One of the beauties of kayak touring is that it is so easy to do. Anyone can take up the activity with minimal instruction, and you don’t need to be the Hulk to move your boat nimbly over the water. You go as far as your own paddle power will take you.
Kayak touring requires three basic items: A lightweight boat, no more than 35 pounds, one you can hoist onto the top of your car by yourself; a lightweight wood or fiberglass paddle; and a PFD or life jacket. Beyond that is an array of safety gear, depending on risks you want to take and what is required by law. That ranges from a whistle to an EPIRB (emergency position indicating radio beacon), T-shirt to a drysuit, see-you-laters to a float plan filed with friends or family.
The following are some of our favorite inland places to paddle in G.E.T.’s wide region. They share much in common: spectacular scenery, a chance for the rarity of complete silence, and good public access.
The Adirondack Park in upstate New York has more than 3,000 lakes and ponds and 30,000 miles of rivers and streams. They are vast, wild, and primal. You can string these bodies of water together via carries dating back to the Native Americans. Protected paddling (except when it’s not), detailed maps, and lots of other paddlers make this one of the best places for paddlers in the Northeast. We return every summer to tour the Bog River, Little Tupper Lake, Round Lake, Rock Pond, Saranac Lakes, and Fish Creek to name a few.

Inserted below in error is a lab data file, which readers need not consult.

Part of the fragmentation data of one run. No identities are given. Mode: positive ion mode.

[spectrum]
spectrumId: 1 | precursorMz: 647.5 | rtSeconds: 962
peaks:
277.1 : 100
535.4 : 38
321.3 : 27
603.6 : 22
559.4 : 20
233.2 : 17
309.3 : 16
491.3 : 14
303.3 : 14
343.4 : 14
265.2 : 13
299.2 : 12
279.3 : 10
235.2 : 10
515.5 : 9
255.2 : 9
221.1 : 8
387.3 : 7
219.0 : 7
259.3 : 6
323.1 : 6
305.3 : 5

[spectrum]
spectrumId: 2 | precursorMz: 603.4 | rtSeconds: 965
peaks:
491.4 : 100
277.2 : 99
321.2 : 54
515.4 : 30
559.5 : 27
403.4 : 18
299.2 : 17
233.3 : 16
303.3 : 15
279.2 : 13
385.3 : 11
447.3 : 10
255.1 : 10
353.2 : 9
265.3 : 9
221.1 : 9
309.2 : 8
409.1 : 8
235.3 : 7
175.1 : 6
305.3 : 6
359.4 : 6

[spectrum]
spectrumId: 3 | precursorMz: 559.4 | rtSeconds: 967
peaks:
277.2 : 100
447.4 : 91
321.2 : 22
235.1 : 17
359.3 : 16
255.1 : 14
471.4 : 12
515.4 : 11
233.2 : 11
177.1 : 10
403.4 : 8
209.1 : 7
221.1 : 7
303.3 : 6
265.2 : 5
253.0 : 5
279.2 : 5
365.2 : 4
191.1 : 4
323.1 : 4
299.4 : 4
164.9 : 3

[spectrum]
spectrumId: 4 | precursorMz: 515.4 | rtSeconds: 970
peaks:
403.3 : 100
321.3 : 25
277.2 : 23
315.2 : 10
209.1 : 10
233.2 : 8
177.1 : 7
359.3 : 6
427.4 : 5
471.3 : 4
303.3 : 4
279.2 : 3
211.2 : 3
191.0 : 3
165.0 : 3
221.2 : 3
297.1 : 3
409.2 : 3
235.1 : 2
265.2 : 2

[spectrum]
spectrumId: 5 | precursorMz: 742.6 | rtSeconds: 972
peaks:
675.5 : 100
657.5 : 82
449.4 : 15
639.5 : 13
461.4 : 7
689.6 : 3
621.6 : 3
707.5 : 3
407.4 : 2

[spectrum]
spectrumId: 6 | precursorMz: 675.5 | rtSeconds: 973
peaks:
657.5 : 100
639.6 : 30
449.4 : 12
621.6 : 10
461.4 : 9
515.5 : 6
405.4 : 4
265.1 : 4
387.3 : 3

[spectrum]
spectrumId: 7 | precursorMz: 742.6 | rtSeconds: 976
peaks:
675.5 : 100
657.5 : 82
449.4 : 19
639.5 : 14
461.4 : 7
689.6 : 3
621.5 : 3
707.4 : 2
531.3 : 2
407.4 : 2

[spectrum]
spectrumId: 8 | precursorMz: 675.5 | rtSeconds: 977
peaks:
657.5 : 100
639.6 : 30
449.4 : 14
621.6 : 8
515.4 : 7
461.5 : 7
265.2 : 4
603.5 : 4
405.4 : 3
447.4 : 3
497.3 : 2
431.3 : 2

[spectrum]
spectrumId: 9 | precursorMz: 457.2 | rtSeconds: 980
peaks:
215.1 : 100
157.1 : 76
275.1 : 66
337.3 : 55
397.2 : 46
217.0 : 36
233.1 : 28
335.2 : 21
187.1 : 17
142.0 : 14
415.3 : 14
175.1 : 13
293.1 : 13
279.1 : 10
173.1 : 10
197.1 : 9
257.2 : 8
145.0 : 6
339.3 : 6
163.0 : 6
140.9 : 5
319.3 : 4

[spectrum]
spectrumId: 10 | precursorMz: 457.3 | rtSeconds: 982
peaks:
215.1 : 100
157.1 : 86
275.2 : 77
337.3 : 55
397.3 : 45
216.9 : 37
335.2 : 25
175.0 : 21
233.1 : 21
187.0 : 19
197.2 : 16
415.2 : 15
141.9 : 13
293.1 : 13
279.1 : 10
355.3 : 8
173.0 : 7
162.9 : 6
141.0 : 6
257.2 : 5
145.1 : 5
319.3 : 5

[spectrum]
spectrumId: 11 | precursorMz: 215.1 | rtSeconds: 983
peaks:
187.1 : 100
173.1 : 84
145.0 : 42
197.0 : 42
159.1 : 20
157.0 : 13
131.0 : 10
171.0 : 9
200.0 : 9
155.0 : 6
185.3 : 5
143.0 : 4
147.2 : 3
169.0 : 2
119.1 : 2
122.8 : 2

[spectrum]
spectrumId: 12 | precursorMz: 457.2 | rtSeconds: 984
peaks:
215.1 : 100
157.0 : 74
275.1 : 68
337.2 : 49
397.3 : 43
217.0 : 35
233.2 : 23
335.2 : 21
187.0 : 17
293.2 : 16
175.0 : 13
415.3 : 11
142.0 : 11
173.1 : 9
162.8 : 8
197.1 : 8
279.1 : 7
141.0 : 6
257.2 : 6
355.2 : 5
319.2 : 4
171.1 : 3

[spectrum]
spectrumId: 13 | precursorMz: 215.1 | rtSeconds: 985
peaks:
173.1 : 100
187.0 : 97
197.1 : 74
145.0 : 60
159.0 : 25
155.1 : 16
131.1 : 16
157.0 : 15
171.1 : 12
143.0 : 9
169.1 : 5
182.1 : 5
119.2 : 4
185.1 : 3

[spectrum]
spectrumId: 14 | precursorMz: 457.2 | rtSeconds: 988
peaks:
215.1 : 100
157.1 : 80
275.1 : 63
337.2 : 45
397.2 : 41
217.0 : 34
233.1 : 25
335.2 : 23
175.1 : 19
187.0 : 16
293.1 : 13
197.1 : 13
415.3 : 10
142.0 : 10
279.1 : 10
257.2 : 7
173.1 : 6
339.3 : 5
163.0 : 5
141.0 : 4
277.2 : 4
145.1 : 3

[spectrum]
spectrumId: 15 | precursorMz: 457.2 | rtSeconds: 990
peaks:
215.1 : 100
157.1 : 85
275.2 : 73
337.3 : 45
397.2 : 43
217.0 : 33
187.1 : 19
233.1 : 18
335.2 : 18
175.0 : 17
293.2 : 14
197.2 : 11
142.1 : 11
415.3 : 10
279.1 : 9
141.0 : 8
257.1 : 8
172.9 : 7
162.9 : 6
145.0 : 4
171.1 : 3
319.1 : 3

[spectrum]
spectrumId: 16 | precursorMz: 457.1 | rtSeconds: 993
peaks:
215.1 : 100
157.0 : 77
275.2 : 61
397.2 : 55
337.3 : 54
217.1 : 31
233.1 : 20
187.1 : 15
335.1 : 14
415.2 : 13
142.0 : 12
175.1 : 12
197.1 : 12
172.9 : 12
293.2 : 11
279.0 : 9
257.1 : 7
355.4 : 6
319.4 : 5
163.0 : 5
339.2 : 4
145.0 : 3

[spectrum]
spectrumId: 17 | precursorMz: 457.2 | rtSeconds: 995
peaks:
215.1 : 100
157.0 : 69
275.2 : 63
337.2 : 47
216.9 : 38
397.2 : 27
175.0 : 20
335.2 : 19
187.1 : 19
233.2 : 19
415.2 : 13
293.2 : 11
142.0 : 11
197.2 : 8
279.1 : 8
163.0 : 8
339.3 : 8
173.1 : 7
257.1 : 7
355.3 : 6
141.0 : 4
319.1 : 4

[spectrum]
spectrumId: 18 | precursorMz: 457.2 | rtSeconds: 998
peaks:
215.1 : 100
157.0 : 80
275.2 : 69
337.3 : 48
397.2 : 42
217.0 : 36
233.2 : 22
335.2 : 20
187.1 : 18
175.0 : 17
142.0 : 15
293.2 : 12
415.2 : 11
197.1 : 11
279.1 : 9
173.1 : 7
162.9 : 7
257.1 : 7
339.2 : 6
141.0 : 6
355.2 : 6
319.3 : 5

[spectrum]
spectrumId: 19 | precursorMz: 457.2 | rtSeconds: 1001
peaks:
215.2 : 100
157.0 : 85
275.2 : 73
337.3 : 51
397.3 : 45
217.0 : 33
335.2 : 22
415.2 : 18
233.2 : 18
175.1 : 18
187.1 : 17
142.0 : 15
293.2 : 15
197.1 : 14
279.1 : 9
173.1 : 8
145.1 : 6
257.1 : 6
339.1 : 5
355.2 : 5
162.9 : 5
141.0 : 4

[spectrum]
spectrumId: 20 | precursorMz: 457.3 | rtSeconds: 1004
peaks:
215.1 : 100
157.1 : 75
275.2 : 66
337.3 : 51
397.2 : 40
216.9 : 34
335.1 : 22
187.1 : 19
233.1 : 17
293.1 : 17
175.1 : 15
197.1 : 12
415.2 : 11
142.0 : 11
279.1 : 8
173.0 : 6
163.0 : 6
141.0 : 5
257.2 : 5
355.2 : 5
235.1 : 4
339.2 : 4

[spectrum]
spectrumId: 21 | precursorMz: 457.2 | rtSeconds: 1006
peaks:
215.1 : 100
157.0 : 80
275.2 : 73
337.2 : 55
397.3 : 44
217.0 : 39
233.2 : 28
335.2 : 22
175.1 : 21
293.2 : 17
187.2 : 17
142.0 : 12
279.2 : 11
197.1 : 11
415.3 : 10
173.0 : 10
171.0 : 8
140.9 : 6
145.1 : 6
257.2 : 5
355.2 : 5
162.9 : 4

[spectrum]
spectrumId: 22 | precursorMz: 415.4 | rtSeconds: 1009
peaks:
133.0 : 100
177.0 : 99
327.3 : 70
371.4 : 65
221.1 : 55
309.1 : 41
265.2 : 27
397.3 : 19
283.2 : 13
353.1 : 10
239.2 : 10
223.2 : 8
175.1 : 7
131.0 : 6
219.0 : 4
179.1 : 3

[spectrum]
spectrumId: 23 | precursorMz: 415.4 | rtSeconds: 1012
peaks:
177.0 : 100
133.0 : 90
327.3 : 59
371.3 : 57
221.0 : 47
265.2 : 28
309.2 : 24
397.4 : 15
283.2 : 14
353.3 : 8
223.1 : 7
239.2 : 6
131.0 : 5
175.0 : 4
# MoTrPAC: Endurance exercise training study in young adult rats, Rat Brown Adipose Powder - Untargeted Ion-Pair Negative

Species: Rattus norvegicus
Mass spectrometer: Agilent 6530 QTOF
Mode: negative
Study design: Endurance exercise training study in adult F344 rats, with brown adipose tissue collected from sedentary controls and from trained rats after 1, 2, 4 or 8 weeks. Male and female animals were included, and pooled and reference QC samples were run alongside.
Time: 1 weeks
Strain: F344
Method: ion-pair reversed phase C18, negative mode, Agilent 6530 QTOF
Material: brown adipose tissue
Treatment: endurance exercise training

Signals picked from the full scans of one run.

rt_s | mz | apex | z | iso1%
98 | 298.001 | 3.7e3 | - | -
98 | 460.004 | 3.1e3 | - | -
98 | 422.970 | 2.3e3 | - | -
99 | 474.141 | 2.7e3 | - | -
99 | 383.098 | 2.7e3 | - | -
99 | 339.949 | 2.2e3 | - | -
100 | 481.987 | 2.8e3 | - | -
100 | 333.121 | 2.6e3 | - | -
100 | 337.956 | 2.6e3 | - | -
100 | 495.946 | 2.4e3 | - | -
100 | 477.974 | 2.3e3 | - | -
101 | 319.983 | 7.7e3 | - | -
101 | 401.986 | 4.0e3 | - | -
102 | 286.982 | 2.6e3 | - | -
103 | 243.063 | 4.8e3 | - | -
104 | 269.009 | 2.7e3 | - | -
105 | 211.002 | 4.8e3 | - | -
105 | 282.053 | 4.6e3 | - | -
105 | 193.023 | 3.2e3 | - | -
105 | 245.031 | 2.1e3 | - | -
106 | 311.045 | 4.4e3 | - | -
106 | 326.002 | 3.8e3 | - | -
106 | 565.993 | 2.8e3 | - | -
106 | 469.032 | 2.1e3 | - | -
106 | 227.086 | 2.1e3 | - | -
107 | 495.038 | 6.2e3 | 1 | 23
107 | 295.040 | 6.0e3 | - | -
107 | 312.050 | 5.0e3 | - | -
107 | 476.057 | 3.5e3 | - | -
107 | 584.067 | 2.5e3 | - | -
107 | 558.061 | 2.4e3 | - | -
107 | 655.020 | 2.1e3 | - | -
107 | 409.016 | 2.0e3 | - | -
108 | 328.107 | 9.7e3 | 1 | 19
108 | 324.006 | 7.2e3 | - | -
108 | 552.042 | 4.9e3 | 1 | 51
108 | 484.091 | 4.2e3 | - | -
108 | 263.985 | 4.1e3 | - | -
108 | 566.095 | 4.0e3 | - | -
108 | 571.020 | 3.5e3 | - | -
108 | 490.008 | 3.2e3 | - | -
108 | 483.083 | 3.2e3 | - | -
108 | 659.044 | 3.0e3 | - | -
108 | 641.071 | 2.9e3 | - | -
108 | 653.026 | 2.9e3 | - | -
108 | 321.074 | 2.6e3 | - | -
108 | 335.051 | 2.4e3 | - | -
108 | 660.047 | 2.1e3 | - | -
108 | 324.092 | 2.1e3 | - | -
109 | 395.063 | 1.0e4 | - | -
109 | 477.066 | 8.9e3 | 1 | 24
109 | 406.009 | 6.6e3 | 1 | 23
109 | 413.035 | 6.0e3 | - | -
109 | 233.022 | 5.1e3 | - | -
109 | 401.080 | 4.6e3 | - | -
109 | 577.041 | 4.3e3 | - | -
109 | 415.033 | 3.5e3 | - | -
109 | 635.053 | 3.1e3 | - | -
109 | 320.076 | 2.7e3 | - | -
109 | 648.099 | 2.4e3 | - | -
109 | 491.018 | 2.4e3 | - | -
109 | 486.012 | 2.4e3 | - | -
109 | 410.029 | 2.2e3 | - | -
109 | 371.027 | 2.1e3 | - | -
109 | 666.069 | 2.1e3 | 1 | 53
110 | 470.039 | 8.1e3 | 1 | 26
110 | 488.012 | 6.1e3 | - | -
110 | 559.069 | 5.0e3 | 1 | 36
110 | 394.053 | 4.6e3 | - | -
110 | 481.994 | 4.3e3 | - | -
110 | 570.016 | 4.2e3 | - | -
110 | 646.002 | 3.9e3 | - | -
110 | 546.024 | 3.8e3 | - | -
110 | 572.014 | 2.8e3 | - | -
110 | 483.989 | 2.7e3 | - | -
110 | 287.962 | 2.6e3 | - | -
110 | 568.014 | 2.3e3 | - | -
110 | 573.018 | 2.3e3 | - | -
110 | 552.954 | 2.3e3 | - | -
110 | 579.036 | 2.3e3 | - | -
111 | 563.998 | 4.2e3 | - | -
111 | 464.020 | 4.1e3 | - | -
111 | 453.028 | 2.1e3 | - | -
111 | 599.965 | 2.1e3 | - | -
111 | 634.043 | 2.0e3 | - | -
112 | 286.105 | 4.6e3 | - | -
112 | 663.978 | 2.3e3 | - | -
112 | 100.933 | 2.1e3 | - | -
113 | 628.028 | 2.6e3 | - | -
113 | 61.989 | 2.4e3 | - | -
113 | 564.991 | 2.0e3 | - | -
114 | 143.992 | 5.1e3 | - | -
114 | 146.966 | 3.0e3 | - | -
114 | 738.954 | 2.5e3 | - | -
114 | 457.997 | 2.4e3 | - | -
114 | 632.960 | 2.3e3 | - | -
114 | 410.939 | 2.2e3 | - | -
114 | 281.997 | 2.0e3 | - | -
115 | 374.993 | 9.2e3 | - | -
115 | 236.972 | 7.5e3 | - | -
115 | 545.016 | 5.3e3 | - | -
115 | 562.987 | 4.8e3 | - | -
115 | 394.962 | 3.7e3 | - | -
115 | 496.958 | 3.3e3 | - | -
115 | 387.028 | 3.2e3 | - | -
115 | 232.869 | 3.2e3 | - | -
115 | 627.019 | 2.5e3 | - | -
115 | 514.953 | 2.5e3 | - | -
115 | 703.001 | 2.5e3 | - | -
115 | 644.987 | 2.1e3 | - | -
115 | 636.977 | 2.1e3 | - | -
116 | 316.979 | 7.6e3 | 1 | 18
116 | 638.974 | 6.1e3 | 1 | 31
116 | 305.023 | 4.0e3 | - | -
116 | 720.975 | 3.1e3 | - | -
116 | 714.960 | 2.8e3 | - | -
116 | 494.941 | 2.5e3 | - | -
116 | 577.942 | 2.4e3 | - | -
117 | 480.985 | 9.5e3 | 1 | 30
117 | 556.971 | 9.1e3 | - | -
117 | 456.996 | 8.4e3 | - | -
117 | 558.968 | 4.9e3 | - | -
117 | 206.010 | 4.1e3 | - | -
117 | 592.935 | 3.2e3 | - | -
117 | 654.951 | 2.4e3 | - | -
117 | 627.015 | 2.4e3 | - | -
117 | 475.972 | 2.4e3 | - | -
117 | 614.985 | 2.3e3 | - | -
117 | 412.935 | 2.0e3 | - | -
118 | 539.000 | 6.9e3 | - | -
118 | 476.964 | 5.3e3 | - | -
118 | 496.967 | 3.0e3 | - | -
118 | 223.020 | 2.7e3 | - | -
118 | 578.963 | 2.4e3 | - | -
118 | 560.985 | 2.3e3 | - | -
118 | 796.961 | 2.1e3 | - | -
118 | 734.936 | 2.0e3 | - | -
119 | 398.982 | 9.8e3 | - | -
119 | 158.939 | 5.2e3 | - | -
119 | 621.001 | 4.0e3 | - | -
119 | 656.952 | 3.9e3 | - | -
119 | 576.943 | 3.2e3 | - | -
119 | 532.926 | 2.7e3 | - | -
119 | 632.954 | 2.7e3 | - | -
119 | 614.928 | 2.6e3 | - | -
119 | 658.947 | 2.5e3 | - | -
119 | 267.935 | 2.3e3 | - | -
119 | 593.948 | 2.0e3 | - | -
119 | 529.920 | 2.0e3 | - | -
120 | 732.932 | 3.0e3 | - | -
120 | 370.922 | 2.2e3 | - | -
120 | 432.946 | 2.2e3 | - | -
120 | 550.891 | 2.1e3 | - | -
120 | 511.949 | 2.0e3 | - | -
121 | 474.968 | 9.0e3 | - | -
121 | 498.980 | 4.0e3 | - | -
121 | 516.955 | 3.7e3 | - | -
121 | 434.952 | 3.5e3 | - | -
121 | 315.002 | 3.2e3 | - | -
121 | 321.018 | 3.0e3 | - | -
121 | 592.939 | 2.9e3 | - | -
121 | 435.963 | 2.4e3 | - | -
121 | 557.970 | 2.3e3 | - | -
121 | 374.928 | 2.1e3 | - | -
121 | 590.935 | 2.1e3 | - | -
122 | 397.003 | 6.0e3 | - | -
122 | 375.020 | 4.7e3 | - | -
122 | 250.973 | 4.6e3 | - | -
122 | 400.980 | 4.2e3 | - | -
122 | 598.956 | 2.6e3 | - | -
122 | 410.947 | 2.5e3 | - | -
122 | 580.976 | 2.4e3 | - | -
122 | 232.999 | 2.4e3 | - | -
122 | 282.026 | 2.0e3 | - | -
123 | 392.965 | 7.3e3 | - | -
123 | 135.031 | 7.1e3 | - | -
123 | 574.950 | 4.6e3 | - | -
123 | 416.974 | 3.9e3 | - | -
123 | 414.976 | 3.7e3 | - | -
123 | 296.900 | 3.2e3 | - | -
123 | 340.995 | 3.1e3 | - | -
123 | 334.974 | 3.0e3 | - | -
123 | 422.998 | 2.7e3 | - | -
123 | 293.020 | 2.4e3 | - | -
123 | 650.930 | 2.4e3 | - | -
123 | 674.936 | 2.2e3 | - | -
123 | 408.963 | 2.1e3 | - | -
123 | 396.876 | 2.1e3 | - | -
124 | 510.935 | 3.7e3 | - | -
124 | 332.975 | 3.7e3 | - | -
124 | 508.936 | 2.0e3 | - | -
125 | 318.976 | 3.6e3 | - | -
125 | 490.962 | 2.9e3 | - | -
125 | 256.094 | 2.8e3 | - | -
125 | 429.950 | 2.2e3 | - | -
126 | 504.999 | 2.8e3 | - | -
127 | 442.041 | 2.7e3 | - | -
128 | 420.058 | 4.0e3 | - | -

New Hampshire’s Squam Lake has good access from the Squam Lakes Association plus island camping. Grafton Pond bans motorboats with engines over 8 mph. The very remote Connecticut Lakes are a bird watching paradise. The Contoocook River is a silvery ribbon meandering through the countryside. The Mahoosuc Mountains provide a stunning backdrop for a trip down the Androscoggin River.
In Vermont, the Brattleboro Outing Club (BOC), one of the oldest civic outdoor sports associations in the country, hosts paddle trips every summer for members. Just show up with your own boat or board and related gear. Rentals are available locally through the Canoe Touring Center in Brattleboro. BOC goes to the Connecticut River, Tully Lake, Harriman Reservoir, Ashuelot River, and others. It’s nice to paddle in the company of other kayakers.
The Charles River in Massachusetts has strategically located boathouses in the Boston area. You can spot a car and do a six- or ten-mile paddle downstream, stop at a restaurant for lunch, paddle through the locks next to the Science Museum and maybe paddle into Boston Harbor to see the USS Constitution.
In northern Maine, Appalachian Mountain Club (AMC’s) new Medawisla Lodge and Cabins is completely off the grid and located on Second Roach Pond, with free kayaks and stand-up paddleboards provided. It sits in 70,000 acres of forestland permanently conserved by AMC as part of its Maine Woods Initiative. At nearby ponds, AMC has placed canoes at portages, so you can make your way from one pond to the next — moose and loon sightings guaranteed.
The AMC Quiet Water Guides are a good source for motor-free paddle trips.
Tamsin Venn is the publisher of Atlantic Coastal Kayaker Magazine: atlanticcoastalkayaker.com.